Andersen Air Force Base in Guam has been fined by the territory’s Environmental Protection Agency for using pool chlorination tabs that were classified as a pesticide to sanitize some of its drinking water.
But those chlorination tabs have been classified by the Guam EPA as a pesticide, Andersen said. The base said it stopped using those tabs as soon as it found out.
Andersen said that while the chlorination tab was improperly used, the water was safe to drink at all times.
“Both Guam EPA and Andersen AFB concluded that the use of the Pool Time chlorination tabs would not result in any adverse health effects,” Andersen said in the release. “Andersen AFB conducts routine analysis of its water supply and at no point was it deemed unsafe.”
The Guam EPA on Jan. 22 issued a violation notice to the base’s civil engineer, Lt. Col. Todd Inouye. That notice said EPA representatives discovered the improper use of the chlorination tabs — which contain the active ingredient trichloro-s-triazinetrione — during a routine sanitary inspection on Dec. 28.
The tabs are only meant to be used in swimming pools, and are not intended to be used to sanitize drinking water, the Guam EPA said in the notice.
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The Guam EPA issued a $750 fine to Andersen, which the base agreed to pay. Andersen personnel who may have been exposed to the drinking water were also sent a public notice on Jan. 15 about the contamination.
That Northwest Field tank does not provide water to any other parts of Andersen, the base said.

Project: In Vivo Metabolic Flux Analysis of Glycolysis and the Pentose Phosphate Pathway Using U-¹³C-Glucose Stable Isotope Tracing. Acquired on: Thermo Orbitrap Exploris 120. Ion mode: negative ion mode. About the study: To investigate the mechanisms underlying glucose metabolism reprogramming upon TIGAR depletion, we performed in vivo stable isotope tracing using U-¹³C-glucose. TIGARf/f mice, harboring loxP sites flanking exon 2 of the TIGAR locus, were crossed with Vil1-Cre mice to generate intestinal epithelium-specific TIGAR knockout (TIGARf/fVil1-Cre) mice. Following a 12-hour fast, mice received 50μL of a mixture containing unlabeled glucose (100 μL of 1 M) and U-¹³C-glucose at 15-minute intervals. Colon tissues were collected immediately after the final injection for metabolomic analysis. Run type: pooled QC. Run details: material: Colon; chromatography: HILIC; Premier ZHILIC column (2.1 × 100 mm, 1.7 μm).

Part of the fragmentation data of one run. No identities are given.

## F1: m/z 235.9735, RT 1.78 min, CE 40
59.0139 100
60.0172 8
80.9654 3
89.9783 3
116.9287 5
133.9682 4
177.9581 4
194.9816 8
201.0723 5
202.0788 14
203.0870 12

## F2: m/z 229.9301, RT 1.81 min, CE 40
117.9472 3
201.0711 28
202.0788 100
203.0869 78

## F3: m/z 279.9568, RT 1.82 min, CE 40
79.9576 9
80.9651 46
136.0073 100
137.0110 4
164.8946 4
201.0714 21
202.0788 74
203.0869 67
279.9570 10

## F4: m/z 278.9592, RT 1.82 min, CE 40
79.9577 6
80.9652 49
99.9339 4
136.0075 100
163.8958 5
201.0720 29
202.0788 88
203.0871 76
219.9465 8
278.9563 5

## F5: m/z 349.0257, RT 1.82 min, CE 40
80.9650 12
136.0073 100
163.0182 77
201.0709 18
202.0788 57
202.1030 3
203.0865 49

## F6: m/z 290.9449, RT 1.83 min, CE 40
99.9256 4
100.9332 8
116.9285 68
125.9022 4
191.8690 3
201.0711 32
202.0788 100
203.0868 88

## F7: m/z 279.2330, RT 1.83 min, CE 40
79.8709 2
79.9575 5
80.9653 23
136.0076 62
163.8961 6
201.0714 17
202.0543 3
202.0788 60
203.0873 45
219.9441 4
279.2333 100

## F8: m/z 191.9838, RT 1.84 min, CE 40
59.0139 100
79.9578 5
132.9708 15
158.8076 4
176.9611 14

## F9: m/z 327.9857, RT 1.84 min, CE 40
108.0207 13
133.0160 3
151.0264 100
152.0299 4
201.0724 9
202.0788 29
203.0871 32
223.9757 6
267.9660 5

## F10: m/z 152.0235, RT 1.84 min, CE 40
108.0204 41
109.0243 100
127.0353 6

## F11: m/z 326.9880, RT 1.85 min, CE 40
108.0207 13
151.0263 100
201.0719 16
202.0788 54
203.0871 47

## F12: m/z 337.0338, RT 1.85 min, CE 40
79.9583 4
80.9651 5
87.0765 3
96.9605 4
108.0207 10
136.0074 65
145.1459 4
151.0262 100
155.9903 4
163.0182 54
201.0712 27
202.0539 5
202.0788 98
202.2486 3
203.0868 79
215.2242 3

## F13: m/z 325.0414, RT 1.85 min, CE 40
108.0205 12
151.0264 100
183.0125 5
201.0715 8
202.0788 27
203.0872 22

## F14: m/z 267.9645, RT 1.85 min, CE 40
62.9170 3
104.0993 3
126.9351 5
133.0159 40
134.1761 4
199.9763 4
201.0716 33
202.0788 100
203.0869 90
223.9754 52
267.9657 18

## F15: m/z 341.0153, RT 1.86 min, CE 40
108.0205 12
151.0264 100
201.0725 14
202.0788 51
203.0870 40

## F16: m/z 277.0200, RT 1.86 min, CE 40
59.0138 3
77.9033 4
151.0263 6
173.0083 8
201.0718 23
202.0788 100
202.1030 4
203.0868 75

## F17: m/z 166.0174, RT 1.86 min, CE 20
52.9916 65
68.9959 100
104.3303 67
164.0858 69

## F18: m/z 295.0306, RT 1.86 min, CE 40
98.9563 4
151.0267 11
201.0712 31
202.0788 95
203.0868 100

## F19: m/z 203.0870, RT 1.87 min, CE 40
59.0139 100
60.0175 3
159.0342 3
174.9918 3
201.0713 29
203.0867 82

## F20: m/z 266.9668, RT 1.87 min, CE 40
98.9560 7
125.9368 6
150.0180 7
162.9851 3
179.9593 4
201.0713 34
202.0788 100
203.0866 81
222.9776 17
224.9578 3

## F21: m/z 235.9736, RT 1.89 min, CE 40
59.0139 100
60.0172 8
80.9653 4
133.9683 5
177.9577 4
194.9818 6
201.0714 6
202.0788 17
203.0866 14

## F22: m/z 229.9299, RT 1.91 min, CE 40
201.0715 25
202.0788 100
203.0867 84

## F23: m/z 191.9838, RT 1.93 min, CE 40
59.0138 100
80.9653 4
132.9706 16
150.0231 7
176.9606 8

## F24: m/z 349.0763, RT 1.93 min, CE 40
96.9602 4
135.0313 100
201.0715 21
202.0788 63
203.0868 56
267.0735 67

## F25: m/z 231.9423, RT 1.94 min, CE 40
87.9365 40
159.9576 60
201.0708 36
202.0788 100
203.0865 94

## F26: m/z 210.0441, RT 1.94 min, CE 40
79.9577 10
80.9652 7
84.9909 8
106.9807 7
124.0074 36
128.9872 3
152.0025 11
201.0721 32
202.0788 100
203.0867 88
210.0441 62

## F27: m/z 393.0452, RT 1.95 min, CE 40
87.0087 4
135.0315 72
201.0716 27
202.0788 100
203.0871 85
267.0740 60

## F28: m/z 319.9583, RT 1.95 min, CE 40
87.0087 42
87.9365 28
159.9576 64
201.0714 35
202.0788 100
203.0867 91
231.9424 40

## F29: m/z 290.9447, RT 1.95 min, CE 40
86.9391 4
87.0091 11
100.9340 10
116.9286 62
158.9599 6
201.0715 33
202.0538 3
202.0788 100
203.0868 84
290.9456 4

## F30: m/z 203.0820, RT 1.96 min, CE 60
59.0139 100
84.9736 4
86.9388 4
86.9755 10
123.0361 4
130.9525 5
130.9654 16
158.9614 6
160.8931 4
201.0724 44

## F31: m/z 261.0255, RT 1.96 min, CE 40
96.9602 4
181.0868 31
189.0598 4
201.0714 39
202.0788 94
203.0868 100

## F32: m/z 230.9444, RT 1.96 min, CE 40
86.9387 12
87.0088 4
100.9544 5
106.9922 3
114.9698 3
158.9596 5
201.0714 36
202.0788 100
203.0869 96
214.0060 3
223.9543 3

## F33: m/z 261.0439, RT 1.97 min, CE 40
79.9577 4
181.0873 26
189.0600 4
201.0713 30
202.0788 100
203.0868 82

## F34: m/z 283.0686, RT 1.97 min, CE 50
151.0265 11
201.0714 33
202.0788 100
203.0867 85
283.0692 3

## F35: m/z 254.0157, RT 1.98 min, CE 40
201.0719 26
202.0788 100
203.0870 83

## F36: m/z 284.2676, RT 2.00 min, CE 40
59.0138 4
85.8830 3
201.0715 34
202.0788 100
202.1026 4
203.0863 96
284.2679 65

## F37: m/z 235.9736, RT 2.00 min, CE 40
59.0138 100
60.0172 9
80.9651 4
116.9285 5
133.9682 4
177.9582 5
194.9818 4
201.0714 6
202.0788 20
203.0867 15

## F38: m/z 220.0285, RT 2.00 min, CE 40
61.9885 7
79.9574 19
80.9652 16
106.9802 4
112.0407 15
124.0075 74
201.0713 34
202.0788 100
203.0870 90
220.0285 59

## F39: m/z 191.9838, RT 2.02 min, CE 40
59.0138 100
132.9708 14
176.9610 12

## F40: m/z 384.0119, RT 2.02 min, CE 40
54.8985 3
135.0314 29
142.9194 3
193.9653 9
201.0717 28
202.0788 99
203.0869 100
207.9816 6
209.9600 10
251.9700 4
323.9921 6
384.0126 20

In a fact sheet provided by Andersen, the base said that bioenvironmental tests performed on the water confirmed it remained potable. Nevertheless, the Guam EPA ordered the tank to be drained and flushed as a precaution.
Andersen’s fact sheet said it has no record of when the chlorination tabs were used. For that reason, the base is still negotiating another fine for $1,700 fine with the Guam EPA.
The personnel involved in operating and maintaining the water system have been disciplined, counseled, and given additional training, Andersen said. New procedures have been put into place requiring regular internal inspections of all systems with environmental permits, and requiring environmental experts be notified when the usual methods of sanitizing water are unavailable.
The safety of water at military bases and other installations has come under scrutiny in recent years. Last year, the Pentagon released a report that found the water at or around at least 126 military installations contained potentially harmful levels of perfluorinated compounds, which could cause cancer and developmental delays for fetuses and infants. Those compounds are found in the foam used to put out aircraft fires, and have contaminated groundwater and well water at scores of installations.
Stephen Losey covers leadership and personnel issues as the senior reporter for Air Force Times. He comes from an Air Force family, and his investigative reports have won awards from the Society of Professional Journalists. He has traveled to the Middle East to cover Air Force operations against the Islamic State.